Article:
Reishi has been used for promoting health and longevity throughout China and Japan. Reishi has been recognised for its medicinal properties for over 2000 years with its effects documents in ancient scripts. This mushroom has a woody texture and visually looks glossy with a dark red colour. In China, this fungus is called Lingzhi while in Japan they’re named Reishi. Regardless of the names, they’re all referring to this magnificent mushroom!
Mushrooms contain a variety of bioactive molecules, such as terpenoids, steroids, phenols, glycoproteins and polysaccharides. Within the proteins found in mushrooms are proteins which contain all the essential amino acids and are especially rich in lysine and leucine. The three main bioactive constituents of reishi are polysaccharides, peptidoglycan and triterpenes. However, not all Reishi extracts are equal because of the way they are cultivated and also their environment, which is why it is important to seek quality.
In a study by Guo-hui Wanget alin 2018, have found that patients with epilepsy who were given high doses of Reishi for 8 weeks had reduced frequency and length of seizure episodes. This is the powerful properties of reishi in calming the mind and body. Reishi’s bioactive ingredients also has an anti-ageing effect with its mechanism studied by Jue Wang and published in the journal 'Ageing and Disease'. We know that our bodily function declines as ageing occurs, this leaves us susceptible to age related disorders. The mechanism in which we age is still an area which research has no clear answers but theories which have the most interests are oxidative stress and free radical build up cause us to age.
Beta-glucans and other polysaccharides within Reishi has an anti-oxidant effect, which inhibits the free radicals from attacking our functional cells. Not only that, the triterpenes in Reishi activates pathways within our body to recruit our immune cells and put them to work. There has been evidence suggesting that reishi is an immunomodulator with therapeutic effects such as anticancer activity, suppression of autoimmune diseases, and allergy. Further to this, the polysaccharides of reishi was studied in patients with high risks of heart diseases such as angina when given reishi powder extract. Their blood pressure decreased and most significantly was the fact that Reishi is a potent antioxidant against the pathway which leads the atherosclerosis (plaque formation in the arteries) in patients with high risk of cardiovascular disease and those with stable angina.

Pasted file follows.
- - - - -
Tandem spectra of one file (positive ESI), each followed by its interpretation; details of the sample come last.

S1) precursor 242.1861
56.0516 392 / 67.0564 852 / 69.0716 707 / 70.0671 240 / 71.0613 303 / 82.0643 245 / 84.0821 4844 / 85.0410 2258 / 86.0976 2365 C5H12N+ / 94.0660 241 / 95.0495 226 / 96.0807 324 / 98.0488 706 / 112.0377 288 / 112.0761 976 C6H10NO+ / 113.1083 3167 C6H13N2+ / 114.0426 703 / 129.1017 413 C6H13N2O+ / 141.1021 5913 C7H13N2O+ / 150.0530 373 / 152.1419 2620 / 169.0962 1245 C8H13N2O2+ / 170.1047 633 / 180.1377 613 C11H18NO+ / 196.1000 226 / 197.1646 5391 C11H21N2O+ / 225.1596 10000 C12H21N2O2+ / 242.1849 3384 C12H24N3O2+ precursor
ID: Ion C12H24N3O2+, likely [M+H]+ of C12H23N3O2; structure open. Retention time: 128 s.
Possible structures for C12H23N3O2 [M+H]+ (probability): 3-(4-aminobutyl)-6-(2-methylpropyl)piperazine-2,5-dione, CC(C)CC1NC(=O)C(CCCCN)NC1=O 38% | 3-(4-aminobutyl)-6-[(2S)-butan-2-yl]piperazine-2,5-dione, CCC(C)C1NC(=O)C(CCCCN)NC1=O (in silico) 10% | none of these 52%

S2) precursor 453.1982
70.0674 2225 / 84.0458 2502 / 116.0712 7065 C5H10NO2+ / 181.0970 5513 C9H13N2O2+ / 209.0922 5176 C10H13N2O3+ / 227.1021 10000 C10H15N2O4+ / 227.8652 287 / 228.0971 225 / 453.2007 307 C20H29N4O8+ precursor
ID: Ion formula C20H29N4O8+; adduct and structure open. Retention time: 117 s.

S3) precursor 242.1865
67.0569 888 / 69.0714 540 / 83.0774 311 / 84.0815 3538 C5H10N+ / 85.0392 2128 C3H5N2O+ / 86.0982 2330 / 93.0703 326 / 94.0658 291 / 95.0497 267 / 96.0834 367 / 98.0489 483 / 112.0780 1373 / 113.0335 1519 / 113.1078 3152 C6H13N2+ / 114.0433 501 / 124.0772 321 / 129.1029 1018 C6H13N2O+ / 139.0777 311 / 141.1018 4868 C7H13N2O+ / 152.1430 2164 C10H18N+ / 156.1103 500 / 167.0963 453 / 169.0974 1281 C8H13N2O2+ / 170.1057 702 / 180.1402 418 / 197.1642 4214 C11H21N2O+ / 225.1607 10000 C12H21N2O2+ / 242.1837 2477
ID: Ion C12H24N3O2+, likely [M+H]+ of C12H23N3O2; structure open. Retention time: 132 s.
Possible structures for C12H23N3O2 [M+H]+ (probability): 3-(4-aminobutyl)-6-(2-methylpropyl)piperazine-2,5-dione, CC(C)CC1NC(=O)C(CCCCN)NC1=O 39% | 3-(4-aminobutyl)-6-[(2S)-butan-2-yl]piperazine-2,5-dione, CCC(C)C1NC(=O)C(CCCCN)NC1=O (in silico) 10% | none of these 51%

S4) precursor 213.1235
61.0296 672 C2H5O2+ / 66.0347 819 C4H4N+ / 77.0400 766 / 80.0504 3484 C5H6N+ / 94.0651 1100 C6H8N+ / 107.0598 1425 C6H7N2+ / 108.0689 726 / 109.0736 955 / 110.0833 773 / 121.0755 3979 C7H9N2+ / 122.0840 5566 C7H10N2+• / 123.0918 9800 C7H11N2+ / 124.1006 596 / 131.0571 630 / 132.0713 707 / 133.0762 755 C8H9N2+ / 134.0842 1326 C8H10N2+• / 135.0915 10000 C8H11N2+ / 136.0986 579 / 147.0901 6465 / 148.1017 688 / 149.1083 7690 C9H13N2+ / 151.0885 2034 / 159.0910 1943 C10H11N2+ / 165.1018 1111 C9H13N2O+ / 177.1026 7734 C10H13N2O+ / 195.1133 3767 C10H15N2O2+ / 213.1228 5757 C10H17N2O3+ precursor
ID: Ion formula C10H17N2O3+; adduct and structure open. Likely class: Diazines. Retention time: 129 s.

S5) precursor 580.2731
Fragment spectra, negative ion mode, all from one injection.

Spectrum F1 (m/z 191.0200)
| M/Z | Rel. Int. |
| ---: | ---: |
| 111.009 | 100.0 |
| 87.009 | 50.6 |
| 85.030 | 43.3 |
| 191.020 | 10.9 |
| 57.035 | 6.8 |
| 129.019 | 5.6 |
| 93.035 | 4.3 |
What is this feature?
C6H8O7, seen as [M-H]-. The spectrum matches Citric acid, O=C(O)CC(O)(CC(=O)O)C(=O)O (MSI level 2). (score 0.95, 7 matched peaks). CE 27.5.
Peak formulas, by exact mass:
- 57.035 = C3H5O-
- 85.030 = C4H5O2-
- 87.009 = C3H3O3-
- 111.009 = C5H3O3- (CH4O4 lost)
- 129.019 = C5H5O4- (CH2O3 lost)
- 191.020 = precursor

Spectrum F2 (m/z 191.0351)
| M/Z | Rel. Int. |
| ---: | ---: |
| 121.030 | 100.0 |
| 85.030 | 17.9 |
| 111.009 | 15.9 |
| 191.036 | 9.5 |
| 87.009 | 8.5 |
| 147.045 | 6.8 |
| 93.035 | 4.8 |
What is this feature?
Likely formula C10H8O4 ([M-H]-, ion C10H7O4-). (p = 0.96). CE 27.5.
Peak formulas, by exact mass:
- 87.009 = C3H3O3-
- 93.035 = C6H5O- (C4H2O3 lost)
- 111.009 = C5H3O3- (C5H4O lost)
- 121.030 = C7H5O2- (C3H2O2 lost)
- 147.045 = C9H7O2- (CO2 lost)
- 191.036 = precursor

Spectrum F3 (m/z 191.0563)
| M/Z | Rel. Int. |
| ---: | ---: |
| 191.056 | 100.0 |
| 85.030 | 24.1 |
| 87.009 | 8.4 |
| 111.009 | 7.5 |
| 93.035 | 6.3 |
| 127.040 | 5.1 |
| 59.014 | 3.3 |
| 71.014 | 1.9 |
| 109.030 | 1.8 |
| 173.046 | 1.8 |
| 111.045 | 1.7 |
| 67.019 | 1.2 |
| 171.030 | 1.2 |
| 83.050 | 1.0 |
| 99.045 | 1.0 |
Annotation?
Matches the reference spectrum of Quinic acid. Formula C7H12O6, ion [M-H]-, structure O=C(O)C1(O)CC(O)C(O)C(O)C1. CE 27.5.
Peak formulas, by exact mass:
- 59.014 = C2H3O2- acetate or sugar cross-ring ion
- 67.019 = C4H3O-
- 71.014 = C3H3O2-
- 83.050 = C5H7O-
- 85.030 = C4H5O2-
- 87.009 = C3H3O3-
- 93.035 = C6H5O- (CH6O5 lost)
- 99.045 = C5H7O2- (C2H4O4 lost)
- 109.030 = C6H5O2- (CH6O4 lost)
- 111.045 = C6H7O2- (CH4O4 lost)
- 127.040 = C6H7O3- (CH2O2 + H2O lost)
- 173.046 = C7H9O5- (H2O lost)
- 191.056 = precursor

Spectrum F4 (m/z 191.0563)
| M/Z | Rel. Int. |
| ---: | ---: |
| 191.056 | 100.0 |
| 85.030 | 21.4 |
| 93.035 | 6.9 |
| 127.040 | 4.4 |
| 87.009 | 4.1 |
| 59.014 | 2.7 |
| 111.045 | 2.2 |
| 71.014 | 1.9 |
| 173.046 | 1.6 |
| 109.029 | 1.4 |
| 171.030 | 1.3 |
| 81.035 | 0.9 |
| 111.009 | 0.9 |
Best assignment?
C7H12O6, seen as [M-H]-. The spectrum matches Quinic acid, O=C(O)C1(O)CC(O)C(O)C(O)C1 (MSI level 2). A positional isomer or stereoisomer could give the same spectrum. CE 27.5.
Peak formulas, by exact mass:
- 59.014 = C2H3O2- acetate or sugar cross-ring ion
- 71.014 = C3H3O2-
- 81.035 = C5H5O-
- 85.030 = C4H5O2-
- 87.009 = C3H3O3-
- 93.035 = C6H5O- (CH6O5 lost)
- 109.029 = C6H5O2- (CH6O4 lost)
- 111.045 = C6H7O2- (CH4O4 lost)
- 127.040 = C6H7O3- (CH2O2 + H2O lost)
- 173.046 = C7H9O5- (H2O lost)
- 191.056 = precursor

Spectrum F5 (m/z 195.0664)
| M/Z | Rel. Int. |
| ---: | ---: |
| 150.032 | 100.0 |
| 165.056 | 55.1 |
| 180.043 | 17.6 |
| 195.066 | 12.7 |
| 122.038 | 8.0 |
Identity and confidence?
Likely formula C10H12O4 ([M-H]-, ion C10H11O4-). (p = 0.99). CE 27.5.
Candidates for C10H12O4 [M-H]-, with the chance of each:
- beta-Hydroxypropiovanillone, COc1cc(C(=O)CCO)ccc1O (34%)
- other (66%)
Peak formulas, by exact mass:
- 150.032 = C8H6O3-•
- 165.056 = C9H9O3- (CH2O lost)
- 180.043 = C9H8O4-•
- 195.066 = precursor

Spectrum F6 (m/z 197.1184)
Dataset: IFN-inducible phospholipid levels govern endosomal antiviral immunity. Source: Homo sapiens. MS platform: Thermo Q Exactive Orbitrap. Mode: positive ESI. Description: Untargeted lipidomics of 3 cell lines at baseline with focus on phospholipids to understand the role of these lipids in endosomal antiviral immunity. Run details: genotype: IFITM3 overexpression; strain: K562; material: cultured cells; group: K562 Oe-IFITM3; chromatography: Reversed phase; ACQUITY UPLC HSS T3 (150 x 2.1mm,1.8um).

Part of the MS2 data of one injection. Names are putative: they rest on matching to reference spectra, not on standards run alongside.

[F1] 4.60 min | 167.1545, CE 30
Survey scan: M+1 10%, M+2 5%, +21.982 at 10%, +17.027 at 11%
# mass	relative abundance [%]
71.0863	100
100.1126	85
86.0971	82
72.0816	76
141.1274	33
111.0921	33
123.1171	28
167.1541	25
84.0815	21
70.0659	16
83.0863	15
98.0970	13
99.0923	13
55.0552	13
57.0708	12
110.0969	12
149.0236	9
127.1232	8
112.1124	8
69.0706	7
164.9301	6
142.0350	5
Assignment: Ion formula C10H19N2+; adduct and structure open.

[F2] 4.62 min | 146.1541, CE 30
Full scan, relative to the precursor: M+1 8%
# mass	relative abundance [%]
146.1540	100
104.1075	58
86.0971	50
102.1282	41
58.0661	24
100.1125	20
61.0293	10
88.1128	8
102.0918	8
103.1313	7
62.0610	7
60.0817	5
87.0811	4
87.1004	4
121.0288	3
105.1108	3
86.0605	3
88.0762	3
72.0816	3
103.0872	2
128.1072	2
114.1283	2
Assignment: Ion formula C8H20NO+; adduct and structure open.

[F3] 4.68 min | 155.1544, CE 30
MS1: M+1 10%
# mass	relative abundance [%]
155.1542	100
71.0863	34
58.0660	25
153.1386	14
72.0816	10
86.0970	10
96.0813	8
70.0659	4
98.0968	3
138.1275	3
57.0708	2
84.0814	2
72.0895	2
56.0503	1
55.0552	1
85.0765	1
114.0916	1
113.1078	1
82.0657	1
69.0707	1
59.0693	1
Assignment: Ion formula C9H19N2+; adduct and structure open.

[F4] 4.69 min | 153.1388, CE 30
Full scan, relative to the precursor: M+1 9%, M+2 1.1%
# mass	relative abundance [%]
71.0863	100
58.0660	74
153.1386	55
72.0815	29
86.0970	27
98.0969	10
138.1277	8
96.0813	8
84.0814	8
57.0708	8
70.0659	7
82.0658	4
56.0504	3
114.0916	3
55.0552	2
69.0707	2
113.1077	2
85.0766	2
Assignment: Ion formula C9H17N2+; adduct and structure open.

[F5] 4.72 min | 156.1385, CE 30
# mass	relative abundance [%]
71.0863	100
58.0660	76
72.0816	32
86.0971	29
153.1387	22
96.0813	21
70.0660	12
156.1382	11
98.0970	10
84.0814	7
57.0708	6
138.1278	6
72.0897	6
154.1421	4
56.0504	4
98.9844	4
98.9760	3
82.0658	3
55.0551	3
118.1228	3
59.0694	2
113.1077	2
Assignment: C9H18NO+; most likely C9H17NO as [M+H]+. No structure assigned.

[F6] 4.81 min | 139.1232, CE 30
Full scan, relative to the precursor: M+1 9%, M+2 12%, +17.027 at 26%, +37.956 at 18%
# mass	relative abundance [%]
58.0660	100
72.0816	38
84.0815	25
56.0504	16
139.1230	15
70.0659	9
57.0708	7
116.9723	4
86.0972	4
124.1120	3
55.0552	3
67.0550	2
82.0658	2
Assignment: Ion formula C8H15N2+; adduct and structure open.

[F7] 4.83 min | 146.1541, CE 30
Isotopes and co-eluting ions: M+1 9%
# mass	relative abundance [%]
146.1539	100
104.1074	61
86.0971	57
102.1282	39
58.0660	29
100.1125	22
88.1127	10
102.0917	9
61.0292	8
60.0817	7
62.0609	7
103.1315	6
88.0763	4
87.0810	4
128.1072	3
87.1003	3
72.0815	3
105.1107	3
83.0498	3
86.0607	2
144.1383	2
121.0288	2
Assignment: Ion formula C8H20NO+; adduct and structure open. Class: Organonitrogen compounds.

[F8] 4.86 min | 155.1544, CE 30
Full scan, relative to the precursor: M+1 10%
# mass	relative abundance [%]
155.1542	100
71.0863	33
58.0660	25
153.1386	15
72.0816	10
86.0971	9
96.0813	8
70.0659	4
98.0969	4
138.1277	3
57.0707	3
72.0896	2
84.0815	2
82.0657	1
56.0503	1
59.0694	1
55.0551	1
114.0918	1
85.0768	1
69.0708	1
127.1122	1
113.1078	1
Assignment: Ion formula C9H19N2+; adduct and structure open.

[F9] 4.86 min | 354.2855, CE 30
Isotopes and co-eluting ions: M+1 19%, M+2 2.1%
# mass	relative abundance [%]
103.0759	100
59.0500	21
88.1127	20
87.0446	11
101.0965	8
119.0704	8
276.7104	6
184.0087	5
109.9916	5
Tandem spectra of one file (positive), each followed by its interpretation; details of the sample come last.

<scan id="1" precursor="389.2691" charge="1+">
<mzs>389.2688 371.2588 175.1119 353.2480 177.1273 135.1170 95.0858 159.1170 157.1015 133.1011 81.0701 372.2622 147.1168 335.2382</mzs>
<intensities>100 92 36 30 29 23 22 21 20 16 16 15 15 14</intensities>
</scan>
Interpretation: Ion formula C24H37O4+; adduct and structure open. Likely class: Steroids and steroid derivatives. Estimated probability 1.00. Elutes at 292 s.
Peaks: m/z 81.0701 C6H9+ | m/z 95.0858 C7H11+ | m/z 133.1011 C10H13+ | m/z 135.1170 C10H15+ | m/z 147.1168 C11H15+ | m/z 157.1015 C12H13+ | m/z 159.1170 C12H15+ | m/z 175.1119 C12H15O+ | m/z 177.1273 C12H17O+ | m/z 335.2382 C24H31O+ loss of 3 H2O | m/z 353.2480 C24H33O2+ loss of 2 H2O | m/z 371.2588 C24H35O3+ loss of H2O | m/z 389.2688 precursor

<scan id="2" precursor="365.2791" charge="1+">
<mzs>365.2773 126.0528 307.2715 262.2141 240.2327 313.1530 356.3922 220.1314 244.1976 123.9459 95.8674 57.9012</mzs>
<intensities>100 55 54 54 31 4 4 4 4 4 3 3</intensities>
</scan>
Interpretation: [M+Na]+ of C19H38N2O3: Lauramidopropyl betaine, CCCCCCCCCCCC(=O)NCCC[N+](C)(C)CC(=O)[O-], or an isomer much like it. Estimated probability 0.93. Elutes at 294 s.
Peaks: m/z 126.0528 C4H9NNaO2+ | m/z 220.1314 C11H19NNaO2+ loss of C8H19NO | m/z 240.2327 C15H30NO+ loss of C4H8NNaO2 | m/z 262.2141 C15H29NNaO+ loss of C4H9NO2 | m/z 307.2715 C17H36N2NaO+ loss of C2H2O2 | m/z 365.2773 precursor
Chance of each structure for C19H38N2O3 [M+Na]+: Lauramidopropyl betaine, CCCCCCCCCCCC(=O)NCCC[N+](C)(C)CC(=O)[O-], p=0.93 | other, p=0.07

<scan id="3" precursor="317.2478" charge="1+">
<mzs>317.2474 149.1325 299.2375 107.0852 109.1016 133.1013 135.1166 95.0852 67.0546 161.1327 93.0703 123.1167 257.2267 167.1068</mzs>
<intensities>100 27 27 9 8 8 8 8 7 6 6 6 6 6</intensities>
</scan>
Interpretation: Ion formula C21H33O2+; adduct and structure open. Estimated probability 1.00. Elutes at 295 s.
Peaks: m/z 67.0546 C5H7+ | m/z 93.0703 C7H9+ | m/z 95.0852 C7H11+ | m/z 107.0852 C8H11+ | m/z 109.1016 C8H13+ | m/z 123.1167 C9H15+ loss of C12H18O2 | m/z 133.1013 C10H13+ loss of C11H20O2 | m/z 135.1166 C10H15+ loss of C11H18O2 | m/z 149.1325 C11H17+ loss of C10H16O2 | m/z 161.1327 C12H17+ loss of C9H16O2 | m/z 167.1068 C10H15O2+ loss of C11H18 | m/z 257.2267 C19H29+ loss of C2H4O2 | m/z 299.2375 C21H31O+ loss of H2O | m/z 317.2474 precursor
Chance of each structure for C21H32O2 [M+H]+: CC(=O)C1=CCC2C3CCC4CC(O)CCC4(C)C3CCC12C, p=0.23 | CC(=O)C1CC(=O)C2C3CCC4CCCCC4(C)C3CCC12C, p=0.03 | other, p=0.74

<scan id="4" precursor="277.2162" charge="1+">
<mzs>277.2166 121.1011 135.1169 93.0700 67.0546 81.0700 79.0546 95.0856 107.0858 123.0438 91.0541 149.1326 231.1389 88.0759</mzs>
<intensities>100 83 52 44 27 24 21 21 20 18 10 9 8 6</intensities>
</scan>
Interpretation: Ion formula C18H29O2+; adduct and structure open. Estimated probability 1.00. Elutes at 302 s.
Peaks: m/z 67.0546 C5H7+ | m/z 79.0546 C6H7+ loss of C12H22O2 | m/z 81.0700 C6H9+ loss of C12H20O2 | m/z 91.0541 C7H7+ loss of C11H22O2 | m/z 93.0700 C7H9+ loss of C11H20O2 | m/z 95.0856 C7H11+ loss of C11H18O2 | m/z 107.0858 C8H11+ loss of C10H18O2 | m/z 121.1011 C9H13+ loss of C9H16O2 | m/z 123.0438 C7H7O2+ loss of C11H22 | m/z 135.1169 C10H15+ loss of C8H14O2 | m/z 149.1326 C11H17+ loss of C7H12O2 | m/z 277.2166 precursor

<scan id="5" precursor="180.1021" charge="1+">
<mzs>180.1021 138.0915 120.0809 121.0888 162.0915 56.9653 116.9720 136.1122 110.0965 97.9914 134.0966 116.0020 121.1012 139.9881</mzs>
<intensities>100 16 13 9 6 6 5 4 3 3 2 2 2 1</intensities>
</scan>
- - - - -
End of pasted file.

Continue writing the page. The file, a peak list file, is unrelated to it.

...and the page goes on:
Reishi has many properties which benefits us holistically and can be seen that with this much research to provide evidence that supplementation is a must for anyone who is conscious about their health.
Biotonic Labs' Ganoderma Lucidum before extraction
Herbal Medicine: Biomolecular and Clinical Aspects. 2nd edition. Chapter 9 Ganoderma lucidum (Lingzhi or Reishi) Sissi Wachtel-Galor, John Yuen, John A. Buswell, and Iris F. F. Benzie.
A retrospective study of Ganoderma Lucidum Spore Powder for patients with epilepsy. Guo-hui Wang, MM,a Xin Li, MM,a Wen-hui Cao, MM,b Jing Li, MM,c and Li-hua Wang, MMa,∗ Medicine (Baltimore) v.97(23); 2018 Jun
Chemical, biochemical, preclinical and clinical studies of Ganoderma lucidum polysaccharide as an approved drug for treating myopathy and other diseases in China Pengjiao Zeng, Zhihua Guo, Xuan Zeng, Cui Hao, Yiran Zhang, Meng Zhang, Yong Liu , Hui Li, Juan Li, and Lijuan Zhang Journal of cellular and molecular medicine. 2018 Jul; 22(7): 3278–3297.
The role of polysaccharide peptide of Ganoderma lucidumas a potent antioxidant against atherosclerosis in high risk and stable angina patients. Indian Heart Journal, 2018-09-01, Volume 70, Issue 5, Pages 608-614
- Wasser SP. Medicinal mushrooms as a source of antitumor and immunomodulating polysaccharides. Appl Microbiol Biotechnol. 2002;60(3):258–274.